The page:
Christmas is just around the corner, the twinkle of lights on a cold December night, the smell of mulled wine and mince pies is in the air, and the excitement of gathering with friends and family at the end of a long year is building.

But for all its magic and joy, the pressure and expectation of creating a ‘perfect’ Christmas can leave us feeling anxious, stressed and tired in the lead-up to the big day.

We’ve put together some helpful tips for a calmer, more mindful approach to the festive season that will hopefully leave you feeling more joyful on Christmas Day.

Setting intentions and boundaries
Our traditions and rituals of Christmas become embedded in our childhood and gently shift as our lives change. From new arrivals to lost loved ones, changes in location, health and circumstances all contribute to the ebb and flow of our Christmases.

Take some time to consider the aspects of your current traditions that you do and don’t enjoy and reflect if they match up to the kind of Christmas you hope to have this year.

Has your year been busy with work commitments, and are you relishing spending quality time with loved ones? Or are you craving a quieter, simpler Christmas?

Setting an intention and considering the boundaries you might need to place to fulfil your needs (such as gently saying no to select social commitments if you are craving some space in December) can help you feel calmer and more in control. Make a loose plan for December. Write a list of presents and food to buy, mark the calendar with social events and any craft or baking you hope to do and consider if there are tasks you can share to help shorten your to-do list.

Mindful decorating, wrapping and entertaining
When decorating your home for Christmas, try bringing a touch of the outside in. Head to your local park or woodland and look for fallen branches, greenery or pine cones. Dry slices of oranges in a low oven and thread them onto string for a garland.

Try a new craft, such as calligraphy to make your own gift tags, master origami paper stars or make your own Christmas cards.

Consider alternative ways of wrapping gifts that minimise plastic waste, such as the Japanese art of furoshiki, using pieces of fabric to create a stylish and sustainable alternative to traditional wrapping paper.

If you are hosting Christmas, you might feel pressured to create a perfect feast. If you are not used to cooking for larger numbers, this can make us feel nervous and stressed. Try preparing parts of the meal in advance and popping them in the freezer, or use ready-made alternatives from your local independent food shops that will help reduce food miles and allow you to spend more time with loved ones and less time in the kitchen.

Revel in the delight of digging out your christmas decorations from years gone by, conjuring happy memories of Christmas past, whilst reducing our carbon-footprint by resisting buying yet more new decorations!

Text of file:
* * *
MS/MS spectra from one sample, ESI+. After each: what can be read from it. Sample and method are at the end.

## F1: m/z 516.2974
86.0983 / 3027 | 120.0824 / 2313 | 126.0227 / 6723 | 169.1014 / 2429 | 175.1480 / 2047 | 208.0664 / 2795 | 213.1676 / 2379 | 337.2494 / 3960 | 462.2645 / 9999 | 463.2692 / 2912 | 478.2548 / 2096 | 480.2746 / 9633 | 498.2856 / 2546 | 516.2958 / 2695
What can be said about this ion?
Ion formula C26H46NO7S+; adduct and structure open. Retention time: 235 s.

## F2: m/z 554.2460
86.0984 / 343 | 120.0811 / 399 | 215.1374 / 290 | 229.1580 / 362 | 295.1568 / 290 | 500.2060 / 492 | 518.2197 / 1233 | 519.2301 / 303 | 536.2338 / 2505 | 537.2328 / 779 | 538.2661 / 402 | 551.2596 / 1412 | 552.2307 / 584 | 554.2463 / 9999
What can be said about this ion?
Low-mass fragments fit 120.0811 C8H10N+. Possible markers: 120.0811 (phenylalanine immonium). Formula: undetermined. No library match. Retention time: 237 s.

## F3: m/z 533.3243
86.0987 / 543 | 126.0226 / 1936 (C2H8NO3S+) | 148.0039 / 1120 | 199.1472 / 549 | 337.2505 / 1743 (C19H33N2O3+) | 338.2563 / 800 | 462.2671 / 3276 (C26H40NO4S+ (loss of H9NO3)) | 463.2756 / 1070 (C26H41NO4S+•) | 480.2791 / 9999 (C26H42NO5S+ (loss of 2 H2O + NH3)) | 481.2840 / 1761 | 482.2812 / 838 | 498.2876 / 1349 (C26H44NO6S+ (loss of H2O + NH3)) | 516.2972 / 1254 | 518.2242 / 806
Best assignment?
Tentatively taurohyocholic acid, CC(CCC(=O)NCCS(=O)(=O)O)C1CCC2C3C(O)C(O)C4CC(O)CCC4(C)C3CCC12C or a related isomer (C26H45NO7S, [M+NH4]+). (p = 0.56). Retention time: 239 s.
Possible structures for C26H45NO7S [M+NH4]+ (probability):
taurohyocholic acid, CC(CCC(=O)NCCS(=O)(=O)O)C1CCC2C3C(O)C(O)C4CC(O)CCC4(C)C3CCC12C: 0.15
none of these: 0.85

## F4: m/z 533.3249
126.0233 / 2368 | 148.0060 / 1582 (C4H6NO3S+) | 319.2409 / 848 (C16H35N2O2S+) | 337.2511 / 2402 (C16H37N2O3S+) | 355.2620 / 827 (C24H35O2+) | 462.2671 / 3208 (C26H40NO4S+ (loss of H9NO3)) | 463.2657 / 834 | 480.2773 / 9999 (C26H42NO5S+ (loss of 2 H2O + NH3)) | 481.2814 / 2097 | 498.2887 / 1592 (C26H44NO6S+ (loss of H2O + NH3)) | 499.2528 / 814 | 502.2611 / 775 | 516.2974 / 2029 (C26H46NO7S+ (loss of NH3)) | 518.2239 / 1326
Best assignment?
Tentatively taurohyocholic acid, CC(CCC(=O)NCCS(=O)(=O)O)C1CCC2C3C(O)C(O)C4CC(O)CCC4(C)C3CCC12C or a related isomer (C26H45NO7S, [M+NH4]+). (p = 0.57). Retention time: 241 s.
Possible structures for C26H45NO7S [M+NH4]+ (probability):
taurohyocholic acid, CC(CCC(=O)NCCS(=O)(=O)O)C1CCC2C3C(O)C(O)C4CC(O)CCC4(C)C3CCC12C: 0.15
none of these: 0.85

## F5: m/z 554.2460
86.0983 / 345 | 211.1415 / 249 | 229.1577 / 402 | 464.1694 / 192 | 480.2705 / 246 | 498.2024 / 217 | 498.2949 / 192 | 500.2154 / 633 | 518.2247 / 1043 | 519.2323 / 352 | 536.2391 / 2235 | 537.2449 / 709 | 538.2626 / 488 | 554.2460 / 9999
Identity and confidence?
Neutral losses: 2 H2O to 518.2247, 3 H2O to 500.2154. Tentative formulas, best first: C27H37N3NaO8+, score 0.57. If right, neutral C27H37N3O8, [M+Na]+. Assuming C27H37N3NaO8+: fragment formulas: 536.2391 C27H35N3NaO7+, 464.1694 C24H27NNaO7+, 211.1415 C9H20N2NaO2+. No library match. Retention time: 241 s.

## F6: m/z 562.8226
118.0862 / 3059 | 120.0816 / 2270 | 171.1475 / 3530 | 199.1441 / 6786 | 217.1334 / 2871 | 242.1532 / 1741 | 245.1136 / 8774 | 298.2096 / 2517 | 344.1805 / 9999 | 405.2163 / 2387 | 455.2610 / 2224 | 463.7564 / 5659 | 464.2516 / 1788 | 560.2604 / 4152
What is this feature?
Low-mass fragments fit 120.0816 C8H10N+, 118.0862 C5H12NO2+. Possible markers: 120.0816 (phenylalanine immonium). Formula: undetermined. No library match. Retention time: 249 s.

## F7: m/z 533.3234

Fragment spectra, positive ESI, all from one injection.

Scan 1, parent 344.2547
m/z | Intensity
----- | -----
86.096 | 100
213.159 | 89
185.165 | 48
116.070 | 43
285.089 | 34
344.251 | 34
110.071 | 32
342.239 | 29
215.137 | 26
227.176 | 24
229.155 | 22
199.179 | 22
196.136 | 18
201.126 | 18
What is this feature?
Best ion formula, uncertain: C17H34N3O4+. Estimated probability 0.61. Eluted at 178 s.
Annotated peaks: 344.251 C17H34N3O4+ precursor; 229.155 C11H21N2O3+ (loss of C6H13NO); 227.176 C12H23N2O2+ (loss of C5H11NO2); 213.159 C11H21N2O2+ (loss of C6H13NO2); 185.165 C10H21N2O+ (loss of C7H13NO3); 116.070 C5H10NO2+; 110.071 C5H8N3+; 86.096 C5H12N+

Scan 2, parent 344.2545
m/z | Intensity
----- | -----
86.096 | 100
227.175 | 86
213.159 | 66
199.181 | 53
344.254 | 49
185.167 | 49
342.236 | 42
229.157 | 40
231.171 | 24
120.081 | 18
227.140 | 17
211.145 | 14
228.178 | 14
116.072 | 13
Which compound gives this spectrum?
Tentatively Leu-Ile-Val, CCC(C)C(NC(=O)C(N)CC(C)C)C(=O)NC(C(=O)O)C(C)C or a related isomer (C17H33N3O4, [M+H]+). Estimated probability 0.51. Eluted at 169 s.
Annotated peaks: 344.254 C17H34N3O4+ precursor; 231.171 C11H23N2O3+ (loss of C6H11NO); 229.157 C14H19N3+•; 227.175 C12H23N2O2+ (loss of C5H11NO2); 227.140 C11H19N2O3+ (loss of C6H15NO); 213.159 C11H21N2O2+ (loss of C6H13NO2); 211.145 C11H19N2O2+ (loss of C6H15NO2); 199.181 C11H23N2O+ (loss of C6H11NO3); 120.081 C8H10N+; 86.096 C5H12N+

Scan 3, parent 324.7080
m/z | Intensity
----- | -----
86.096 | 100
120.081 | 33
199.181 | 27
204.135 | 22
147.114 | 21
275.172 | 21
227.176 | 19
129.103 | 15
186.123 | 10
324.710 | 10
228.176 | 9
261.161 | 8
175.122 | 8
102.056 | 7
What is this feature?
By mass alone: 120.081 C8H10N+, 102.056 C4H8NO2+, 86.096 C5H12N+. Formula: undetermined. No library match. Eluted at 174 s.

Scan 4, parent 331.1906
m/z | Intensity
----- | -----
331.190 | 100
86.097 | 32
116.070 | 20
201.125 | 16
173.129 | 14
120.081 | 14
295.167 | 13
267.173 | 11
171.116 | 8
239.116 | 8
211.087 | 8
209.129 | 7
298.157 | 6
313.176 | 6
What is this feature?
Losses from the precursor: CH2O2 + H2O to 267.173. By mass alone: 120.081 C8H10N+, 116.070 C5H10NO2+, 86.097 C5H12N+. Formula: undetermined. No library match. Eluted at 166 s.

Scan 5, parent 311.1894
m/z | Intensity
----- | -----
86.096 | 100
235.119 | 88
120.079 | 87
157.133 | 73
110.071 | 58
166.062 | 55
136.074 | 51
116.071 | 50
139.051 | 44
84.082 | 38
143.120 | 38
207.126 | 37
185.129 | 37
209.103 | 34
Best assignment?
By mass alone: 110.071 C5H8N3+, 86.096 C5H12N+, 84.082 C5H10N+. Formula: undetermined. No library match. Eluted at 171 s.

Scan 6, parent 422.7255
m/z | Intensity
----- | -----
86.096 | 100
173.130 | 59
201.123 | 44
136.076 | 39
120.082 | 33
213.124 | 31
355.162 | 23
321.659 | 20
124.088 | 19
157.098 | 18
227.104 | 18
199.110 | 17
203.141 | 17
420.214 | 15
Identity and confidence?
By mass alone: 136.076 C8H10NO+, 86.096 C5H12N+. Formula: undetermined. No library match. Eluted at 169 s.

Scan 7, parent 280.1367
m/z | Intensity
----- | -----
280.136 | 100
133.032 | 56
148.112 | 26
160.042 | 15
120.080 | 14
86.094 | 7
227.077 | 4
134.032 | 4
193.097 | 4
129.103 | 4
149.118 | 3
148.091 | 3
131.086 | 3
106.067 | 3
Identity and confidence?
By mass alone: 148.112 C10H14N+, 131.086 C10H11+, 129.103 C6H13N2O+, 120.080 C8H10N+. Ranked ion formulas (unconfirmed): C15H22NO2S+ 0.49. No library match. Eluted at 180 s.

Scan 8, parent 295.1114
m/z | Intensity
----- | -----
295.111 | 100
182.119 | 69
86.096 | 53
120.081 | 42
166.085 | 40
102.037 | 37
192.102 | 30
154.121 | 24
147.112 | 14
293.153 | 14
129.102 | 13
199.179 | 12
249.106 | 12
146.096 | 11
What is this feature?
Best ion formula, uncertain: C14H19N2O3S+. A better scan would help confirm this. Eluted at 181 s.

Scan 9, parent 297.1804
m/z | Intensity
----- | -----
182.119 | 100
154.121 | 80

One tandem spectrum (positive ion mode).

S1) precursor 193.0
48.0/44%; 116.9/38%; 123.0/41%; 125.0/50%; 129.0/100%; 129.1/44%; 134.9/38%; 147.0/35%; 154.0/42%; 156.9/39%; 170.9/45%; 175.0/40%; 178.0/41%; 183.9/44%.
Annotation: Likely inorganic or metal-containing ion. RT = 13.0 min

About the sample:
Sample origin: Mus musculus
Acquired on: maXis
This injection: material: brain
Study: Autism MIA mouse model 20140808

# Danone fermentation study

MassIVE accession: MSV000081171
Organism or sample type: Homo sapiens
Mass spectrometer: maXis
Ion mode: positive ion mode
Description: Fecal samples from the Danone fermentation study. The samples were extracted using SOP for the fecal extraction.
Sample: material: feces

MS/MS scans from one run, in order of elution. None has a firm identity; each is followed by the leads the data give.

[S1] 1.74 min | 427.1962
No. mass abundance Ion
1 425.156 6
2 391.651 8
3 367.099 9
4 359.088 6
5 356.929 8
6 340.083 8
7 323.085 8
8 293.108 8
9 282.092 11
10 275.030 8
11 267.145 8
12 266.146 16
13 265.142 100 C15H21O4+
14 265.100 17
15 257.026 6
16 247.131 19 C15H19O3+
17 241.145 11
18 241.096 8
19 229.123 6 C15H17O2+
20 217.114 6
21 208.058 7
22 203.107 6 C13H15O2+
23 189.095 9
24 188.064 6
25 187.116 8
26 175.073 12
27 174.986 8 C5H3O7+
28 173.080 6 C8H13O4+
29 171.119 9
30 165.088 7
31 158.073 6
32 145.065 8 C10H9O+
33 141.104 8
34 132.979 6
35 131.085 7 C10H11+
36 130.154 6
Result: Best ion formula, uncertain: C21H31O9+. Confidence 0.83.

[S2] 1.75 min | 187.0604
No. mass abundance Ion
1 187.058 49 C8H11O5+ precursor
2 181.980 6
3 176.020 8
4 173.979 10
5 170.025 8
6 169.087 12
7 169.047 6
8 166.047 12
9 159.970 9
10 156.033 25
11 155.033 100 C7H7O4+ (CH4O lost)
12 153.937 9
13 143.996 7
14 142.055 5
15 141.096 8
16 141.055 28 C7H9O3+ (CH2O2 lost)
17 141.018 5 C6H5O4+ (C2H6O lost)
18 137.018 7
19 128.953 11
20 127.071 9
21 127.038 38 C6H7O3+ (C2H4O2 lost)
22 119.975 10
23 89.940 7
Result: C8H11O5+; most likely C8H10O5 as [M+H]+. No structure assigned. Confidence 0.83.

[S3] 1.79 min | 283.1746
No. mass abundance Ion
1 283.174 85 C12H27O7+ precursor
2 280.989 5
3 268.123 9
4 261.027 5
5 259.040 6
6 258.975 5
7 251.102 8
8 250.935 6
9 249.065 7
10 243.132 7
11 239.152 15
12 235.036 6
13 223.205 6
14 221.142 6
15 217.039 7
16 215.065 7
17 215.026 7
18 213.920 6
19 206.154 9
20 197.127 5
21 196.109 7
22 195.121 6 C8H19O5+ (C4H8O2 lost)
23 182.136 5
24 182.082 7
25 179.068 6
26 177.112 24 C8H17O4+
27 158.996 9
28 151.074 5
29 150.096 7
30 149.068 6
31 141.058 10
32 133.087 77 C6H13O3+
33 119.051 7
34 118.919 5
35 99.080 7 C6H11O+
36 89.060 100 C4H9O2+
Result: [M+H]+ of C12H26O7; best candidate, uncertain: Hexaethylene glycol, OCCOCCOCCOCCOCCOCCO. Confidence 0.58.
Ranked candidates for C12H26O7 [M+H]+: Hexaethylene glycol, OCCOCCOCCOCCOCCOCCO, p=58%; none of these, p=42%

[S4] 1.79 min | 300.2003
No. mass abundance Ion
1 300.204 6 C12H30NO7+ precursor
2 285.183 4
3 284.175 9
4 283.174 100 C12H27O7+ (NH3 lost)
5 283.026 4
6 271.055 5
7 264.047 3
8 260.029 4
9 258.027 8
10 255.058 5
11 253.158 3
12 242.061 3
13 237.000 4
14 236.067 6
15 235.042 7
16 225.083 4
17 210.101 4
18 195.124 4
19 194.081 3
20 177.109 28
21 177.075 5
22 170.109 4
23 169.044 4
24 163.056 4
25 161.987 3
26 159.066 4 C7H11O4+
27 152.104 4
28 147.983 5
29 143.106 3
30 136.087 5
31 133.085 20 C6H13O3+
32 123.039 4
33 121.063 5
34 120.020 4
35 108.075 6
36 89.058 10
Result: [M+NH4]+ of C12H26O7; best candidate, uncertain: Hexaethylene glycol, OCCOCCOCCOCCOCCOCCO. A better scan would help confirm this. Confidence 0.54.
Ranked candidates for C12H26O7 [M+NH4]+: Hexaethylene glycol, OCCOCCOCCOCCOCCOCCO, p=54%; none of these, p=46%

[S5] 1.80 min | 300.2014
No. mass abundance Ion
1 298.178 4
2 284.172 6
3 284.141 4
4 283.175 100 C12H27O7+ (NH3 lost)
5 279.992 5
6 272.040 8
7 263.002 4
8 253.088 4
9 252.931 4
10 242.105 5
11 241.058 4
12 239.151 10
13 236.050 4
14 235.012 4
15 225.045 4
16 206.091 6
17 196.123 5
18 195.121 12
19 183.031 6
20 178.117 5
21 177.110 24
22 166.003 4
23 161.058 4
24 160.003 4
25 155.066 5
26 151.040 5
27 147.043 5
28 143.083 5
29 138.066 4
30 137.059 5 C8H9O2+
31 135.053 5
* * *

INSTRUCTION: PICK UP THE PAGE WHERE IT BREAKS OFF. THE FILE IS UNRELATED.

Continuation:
Looking after yourself at Christmas
In the run-up to Christmas, we can get so carried away pleasing others that we neglect ourselves, often arriving at Christmas Day feeling tired and frazzled. Try to maintain healthy habits such as your daily walk, plenty of sleep and hydration and prioritise a few healthy meals amongst the rich festive food. If you have time, batch-cook things like soup or stews, so you have them on standby for days when cooking feels like a chore.

Try to minimise your time on social media if you begin to feel the pull of comparison – remember that social media usually only provides a glimpse or highlight of someone’s life rather than the whole story.

Remember to schedule time for your own self-care that keeps you feeling balanced or nourished – a hot, relaxing bath, gentle yoga, a walk outdoors, or a short meditation. When we are tired and stressed, we often feel like we don’t have time for these simple activities, but carving out time, even only 10 minutes can help replenish and restore us.

Focus on the small moments of joy
One of the kindest things we can do for ourselves is to let go of the notion of the ‘perfect’ Christmas. Setting high expectations can leave us sad and disappointed if we run out of time or energy to create everything we’d hoped to do. Try to be realistic with the time you have to prepare in December.

Bumps in the road happen in the run-up to Christmas – late arrivals, illness, forgetting the cranberry sauce, that dish you’ve spent hours making going wrong. Accepting the hiccups rather than getting lost in sadness or anger will help us keep a more balanced perspective.

Instead of trying to create the perfect meal, party or occasion, look for the small moments of joy and connection taking place around you – the way your child or loved one’s face lights up with happiness when receiving a thoughtful gift or that first embrace with a friend or family member you’ve not seen in years.

The tiny moments of connection that will help make your Christmas feel truly meaningful and memorable.

Enjoy a happy Christmas.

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